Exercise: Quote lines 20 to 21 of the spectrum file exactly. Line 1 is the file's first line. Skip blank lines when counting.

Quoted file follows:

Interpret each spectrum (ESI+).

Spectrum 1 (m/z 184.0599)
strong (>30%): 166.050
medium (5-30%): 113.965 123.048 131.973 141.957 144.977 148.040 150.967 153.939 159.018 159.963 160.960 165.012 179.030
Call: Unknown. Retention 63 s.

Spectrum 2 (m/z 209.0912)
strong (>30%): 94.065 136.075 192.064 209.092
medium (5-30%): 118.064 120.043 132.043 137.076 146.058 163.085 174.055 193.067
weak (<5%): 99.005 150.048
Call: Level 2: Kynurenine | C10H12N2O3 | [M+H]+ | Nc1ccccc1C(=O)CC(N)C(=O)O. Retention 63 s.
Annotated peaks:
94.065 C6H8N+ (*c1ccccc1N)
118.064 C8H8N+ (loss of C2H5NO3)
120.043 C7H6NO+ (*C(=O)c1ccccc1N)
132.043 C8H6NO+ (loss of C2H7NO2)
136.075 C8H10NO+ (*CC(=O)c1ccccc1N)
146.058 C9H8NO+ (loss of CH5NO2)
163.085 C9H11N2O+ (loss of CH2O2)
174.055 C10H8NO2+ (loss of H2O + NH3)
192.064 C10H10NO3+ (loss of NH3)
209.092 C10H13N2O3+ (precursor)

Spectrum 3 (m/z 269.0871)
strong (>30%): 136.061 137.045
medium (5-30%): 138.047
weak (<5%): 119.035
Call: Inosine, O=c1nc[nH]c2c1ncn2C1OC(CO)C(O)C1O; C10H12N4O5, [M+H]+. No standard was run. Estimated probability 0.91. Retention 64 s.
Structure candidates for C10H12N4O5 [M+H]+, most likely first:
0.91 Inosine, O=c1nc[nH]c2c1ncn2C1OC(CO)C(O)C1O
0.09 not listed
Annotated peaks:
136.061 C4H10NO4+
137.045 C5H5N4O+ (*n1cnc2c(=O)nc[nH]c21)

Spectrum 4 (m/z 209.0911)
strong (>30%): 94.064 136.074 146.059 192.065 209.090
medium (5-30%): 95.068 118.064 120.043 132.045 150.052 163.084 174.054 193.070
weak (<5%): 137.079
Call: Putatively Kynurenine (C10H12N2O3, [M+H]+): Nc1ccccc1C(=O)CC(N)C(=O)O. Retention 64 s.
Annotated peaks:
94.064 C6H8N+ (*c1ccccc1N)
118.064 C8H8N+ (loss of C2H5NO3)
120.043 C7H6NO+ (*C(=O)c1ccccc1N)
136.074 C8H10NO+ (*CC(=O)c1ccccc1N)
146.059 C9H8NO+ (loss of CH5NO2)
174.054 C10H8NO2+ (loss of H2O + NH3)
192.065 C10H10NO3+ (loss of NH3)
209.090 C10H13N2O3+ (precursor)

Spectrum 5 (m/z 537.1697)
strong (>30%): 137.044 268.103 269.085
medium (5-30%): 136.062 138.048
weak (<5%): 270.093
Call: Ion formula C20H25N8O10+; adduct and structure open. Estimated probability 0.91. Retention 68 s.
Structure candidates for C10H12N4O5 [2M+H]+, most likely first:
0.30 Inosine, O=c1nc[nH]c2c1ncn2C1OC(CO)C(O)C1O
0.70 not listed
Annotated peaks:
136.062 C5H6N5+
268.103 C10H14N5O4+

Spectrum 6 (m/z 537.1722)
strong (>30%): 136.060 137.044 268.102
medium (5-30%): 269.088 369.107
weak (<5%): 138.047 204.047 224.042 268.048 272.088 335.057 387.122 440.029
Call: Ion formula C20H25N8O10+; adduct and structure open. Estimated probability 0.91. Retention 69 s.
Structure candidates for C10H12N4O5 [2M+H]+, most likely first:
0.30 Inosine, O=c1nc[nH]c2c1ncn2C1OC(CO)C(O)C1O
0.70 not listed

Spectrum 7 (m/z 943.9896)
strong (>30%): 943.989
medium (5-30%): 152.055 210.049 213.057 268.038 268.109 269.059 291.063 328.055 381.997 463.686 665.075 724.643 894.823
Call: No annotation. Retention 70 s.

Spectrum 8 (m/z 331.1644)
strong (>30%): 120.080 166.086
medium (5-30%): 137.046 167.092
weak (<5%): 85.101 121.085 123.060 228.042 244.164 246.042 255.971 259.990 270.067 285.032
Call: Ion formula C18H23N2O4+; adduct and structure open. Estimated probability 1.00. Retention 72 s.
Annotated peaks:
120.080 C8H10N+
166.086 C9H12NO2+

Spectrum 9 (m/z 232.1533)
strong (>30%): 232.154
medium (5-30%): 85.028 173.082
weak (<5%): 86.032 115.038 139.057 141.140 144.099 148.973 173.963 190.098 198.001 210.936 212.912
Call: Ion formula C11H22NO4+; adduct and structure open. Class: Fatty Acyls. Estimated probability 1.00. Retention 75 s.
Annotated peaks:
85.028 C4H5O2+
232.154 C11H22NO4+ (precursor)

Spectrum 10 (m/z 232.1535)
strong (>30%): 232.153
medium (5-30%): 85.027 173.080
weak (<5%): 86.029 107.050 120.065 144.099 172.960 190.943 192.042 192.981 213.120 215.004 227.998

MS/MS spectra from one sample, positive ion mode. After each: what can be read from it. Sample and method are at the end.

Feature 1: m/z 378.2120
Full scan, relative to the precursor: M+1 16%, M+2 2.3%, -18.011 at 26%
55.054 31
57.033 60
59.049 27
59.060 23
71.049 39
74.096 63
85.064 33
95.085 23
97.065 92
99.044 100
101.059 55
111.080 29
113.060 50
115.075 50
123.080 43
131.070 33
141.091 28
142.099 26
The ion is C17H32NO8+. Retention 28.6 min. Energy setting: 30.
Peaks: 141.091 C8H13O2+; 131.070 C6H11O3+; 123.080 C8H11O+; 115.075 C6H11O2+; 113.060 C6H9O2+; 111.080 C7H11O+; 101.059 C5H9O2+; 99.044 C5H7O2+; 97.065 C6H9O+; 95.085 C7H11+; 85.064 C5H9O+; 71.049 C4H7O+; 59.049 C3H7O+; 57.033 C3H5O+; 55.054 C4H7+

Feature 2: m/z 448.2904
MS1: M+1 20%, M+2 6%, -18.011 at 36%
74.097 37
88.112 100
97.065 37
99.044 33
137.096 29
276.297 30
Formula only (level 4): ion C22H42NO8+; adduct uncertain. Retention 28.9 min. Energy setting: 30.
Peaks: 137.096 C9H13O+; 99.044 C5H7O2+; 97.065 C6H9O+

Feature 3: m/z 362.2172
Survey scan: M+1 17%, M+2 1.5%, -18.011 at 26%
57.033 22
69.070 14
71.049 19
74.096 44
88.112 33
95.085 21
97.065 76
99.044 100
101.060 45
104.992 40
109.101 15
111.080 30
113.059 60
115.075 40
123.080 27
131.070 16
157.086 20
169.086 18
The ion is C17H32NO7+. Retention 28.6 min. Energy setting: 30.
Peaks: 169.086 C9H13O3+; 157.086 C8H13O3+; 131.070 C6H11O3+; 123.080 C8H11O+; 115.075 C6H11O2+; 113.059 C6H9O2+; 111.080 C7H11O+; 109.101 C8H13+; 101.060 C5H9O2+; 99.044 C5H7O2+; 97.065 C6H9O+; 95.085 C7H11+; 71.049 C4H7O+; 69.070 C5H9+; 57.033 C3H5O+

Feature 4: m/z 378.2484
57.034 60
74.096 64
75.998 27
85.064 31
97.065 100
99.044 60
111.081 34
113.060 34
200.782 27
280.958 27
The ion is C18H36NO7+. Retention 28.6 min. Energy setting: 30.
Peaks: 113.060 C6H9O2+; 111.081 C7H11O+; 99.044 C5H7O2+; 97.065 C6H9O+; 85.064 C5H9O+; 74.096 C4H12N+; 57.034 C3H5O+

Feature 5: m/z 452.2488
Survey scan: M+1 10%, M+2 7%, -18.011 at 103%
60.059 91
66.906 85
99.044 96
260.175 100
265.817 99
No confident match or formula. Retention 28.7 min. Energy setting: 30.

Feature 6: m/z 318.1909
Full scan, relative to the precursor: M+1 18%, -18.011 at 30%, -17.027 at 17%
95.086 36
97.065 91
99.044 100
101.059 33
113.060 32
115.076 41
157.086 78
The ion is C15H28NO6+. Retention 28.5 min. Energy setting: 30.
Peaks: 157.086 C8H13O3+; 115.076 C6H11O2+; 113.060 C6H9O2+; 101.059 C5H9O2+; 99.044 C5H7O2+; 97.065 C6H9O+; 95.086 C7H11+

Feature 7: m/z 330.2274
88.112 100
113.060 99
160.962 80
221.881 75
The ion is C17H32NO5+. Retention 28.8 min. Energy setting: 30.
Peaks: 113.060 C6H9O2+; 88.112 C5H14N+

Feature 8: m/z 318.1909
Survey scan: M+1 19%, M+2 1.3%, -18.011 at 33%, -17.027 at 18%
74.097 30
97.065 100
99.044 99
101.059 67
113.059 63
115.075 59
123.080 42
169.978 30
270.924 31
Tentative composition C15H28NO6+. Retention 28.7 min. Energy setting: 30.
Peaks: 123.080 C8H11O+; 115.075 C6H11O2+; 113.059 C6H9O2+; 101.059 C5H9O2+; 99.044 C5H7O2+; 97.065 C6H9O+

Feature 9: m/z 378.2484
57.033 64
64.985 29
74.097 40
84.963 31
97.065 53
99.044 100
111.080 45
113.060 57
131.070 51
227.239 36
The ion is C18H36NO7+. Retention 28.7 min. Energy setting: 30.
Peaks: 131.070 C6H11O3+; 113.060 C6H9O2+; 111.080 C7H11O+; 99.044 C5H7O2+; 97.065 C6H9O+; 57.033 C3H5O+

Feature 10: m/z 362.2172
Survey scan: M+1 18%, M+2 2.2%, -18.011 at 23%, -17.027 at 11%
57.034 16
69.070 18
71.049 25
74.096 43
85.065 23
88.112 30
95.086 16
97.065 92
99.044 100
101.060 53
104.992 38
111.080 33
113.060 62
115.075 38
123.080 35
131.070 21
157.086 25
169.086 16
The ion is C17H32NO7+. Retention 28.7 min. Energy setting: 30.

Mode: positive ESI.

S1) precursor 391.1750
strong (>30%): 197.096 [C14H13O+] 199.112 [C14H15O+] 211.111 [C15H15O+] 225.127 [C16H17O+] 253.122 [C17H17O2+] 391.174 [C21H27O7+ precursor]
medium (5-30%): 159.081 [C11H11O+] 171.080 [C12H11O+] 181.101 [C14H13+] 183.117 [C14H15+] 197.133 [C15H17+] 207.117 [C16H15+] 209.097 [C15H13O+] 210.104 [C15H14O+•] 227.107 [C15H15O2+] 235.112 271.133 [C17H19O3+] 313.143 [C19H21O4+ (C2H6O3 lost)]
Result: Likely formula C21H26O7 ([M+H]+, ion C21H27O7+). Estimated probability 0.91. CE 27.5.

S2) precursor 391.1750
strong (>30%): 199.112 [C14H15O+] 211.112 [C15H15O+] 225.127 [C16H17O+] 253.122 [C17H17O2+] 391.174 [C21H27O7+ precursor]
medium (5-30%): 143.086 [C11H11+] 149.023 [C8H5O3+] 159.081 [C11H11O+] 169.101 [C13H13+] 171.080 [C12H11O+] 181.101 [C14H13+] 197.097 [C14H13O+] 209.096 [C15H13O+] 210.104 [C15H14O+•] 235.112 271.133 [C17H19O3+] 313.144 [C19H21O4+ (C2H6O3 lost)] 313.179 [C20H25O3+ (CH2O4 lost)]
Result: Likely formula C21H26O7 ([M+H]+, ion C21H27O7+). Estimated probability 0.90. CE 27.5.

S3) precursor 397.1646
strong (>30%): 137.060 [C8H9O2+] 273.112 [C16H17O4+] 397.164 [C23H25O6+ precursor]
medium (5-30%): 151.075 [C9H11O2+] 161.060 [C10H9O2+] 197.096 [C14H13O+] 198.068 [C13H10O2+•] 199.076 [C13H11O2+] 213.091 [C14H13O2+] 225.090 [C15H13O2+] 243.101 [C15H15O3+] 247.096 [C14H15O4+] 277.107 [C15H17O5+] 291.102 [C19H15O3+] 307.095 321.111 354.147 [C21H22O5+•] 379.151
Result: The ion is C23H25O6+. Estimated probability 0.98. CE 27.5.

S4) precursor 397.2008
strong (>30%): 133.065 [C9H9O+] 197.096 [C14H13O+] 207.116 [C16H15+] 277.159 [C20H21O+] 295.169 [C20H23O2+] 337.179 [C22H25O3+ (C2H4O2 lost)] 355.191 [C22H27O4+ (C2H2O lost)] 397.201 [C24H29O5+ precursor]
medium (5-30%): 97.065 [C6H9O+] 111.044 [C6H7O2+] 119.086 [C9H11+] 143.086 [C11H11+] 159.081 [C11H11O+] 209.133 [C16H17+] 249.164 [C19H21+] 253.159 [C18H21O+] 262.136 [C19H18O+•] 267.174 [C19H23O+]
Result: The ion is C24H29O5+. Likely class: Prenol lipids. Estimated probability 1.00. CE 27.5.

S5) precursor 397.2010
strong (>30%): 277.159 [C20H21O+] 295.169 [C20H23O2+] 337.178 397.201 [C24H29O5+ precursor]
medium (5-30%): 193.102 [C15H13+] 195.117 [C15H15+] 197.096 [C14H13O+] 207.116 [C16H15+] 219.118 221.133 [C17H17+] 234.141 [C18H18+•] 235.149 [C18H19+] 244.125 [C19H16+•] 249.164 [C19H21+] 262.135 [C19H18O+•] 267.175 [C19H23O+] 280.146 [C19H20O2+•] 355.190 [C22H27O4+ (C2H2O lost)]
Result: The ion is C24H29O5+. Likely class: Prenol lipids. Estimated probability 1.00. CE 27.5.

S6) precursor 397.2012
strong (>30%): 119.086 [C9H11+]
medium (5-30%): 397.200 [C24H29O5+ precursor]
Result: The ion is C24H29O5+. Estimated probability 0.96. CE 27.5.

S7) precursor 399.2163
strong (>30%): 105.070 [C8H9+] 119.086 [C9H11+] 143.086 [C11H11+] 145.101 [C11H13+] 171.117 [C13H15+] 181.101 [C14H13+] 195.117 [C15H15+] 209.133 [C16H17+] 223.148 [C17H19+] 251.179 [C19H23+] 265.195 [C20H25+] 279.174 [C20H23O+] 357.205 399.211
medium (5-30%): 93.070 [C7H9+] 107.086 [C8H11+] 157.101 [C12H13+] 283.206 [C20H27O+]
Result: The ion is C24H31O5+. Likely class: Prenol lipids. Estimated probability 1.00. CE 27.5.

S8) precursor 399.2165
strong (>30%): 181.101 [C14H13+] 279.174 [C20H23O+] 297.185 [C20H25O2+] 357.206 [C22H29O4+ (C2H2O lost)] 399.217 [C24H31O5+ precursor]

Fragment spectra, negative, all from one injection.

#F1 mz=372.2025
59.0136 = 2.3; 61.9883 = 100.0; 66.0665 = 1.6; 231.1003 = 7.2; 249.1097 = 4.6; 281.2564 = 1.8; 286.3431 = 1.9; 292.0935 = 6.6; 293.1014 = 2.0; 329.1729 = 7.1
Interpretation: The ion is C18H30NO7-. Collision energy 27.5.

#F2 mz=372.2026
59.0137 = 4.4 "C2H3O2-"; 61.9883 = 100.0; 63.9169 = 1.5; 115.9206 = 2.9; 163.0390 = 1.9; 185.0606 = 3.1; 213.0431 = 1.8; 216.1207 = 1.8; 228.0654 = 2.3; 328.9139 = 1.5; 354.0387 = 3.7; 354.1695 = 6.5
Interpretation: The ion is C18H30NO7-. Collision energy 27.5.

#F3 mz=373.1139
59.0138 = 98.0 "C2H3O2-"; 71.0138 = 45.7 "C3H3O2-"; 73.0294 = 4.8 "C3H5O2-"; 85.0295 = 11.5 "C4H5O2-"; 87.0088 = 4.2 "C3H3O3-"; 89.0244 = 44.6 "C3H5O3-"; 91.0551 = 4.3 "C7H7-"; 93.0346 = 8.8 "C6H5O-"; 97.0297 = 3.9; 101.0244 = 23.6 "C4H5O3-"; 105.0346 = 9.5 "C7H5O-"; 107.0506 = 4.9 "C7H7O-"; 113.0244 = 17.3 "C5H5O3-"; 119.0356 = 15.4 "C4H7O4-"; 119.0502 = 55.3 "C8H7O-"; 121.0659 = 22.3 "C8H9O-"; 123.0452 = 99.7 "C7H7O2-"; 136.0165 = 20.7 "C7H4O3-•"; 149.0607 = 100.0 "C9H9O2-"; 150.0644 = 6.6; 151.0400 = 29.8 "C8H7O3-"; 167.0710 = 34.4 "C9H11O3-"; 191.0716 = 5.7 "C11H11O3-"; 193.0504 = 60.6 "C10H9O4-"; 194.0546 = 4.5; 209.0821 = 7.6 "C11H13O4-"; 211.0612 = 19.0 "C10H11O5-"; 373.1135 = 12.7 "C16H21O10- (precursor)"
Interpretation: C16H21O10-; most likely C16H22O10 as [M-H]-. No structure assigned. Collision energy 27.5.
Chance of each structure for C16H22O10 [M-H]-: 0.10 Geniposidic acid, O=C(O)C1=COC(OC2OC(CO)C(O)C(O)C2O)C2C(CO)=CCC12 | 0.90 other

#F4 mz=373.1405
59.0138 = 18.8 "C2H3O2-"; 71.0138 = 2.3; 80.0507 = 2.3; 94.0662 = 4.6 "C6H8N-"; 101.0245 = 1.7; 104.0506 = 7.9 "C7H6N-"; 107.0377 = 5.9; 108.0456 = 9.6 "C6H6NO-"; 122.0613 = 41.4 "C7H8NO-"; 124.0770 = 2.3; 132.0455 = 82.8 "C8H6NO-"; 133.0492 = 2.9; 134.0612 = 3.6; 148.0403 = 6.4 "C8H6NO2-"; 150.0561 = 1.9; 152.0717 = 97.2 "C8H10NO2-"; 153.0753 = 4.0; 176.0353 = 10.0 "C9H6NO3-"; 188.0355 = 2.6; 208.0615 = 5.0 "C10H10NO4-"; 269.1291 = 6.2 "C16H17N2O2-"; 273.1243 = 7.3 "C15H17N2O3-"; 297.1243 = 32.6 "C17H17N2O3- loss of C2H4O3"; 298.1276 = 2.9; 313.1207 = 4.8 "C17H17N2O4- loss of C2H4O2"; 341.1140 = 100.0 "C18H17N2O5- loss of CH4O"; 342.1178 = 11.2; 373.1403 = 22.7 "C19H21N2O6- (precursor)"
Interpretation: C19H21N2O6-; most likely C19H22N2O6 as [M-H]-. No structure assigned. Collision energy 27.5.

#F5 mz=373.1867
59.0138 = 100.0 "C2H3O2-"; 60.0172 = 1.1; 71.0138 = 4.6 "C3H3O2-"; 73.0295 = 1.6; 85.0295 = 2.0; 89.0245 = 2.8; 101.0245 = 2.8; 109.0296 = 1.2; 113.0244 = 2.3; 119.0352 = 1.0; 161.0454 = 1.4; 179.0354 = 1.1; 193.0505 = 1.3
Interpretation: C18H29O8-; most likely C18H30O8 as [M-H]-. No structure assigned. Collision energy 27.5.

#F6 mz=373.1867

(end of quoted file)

192.064 C10H10NO3+ (loss of NH3)
209.092 C10H13N2O3+ (precursor)